As the world becomes more electrified, the race is on to build cheaper, longer-lasting, more energy-dense batteries. One of the most promising technologies in this space is the solid state battery, developed by an absolute legend in the battery world, one of the inventors of the lithium ion battery and recent Nobel Prize winner John B. Goodenough.
Tesla is slowly beginning to face stiff competition from other countries as the world races toward lithium ion battery mass production.
Giles Keating, chairman at investment consultancy firm Werthstein Institute, told Hello guest! Please register or sign in (it's free) to view the hidden content. that Tesla will face mounting competition from companies in China and Germany as it continues to ramp up its Gigafactory and battery production.
“There’s a kind of arms race on batteries around the world. We know that Elon Musk with Tesla has got this Gigafactory,” he said. “The Chinese are racing to overtake him; they’ll have three times the capacity. And then in Germany, we’ve just heard announcement of a new plan for a $1 billion factory on batteries.”
Indeed, Terra E Holding GmbH announced that it would be building its own Gigafactory last week in a move that was seen as a challenge to Tesla’s stake in the industry. Terra won government support for a 34 gigawatt-hour battery facility that would reach full production in roughly 10 years.
In addition to this recent news, Chinese companies are also poised to make Hello guest! Please register or sign in (it's free) to view the hidden content. on battery production in the future. Plans are in the works to set up factories in the country that would produce more than 120 gigawatt-hours a year by 2021.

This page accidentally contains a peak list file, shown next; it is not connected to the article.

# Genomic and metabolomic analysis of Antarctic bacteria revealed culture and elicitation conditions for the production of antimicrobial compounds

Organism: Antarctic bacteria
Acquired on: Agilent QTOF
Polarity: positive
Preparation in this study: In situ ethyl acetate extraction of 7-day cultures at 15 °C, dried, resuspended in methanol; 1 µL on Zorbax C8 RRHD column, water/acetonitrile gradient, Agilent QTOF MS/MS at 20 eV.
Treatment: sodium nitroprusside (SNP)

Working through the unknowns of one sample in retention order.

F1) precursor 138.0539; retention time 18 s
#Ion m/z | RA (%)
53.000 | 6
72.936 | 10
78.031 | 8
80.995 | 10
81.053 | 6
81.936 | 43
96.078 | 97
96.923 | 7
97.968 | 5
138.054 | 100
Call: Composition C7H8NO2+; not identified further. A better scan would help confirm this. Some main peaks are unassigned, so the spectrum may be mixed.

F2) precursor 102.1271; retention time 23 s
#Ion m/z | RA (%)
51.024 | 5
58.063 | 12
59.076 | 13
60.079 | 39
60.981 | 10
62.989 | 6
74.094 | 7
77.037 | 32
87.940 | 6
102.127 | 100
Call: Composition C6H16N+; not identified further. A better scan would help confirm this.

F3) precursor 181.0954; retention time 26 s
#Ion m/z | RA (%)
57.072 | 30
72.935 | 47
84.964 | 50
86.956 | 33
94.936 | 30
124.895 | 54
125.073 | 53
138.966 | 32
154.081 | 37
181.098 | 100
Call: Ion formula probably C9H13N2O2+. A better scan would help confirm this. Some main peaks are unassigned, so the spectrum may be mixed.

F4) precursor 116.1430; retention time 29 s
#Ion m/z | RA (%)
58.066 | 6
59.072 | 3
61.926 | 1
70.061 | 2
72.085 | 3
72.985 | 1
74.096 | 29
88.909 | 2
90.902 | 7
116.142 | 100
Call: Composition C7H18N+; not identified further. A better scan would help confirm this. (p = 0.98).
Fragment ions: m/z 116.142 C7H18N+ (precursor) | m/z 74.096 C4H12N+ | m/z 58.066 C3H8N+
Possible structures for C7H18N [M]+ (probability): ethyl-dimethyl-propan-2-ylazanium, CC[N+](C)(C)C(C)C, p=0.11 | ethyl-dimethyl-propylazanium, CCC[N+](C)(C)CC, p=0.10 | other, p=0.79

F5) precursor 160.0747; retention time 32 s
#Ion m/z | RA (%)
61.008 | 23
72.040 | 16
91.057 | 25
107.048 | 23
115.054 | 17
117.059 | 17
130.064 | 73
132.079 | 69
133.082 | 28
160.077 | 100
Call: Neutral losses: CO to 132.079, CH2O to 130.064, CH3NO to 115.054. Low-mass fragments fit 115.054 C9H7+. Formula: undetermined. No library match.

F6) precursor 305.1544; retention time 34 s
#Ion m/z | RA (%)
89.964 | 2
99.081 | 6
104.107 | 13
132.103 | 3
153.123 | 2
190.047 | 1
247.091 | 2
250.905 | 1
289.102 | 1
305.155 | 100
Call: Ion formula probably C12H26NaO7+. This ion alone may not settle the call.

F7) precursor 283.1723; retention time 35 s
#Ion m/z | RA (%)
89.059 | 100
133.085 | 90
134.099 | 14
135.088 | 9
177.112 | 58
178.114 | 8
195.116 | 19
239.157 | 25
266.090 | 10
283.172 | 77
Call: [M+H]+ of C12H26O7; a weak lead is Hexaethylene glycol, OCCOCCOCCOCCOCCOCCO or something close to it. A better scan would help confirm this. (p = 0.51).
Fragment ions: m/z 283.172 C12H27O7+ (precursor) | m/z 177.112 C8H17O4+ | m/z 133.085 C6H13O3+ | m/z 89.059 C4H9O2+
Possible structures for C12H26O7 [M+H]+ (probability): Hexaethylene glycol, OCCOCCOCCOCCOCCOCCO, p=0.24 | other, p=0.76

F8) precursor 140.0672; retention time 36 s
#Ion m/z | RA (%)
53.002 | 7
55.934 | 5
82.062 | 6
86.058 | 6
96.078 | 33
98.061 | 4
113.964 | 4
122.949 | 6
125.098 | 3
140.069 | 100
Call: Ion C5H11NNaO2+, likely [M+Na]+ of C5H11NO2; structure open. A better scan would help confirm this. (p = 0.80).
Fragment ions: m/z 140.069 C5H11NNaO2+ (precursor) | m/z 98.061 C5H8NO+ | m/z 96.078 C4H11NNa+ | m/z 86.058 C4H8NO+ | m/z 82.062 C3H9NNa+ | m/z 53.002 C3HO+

This mounting competition may certainly be considered the “arms race” that Keating was referring to, as companies — and even countries — jostle for position over a rapidly expanding market.
Tesla CEO Elon Musk acknowledged Tesla’s ambitions to expand into these countries in last week’s earnings call, saying that new gigafactories could pop up in these countries to make production more efficient.
“We expect to keep the majority of our production in the U.S., but it’s, obviously, going to make sense to establish a Gigafactory in China and Europe to serve the markets there,” Musk said. “Because it’s not to build cars in California and truck them halfway around the world, particularly when you’re trying to make things as affordable as possible — that really hurts.”
In the meantime, Musk also boasted about his company’s position when he spoke about the efficiency of each battery.
“You know who people come to first when they’ve got a lithium ion battery? Us, because we’re their biggest customer,” Musk said.
Keating’s comments are the latest in a growing race to provide the world with the highest quality, most efficient lithium ion batteries.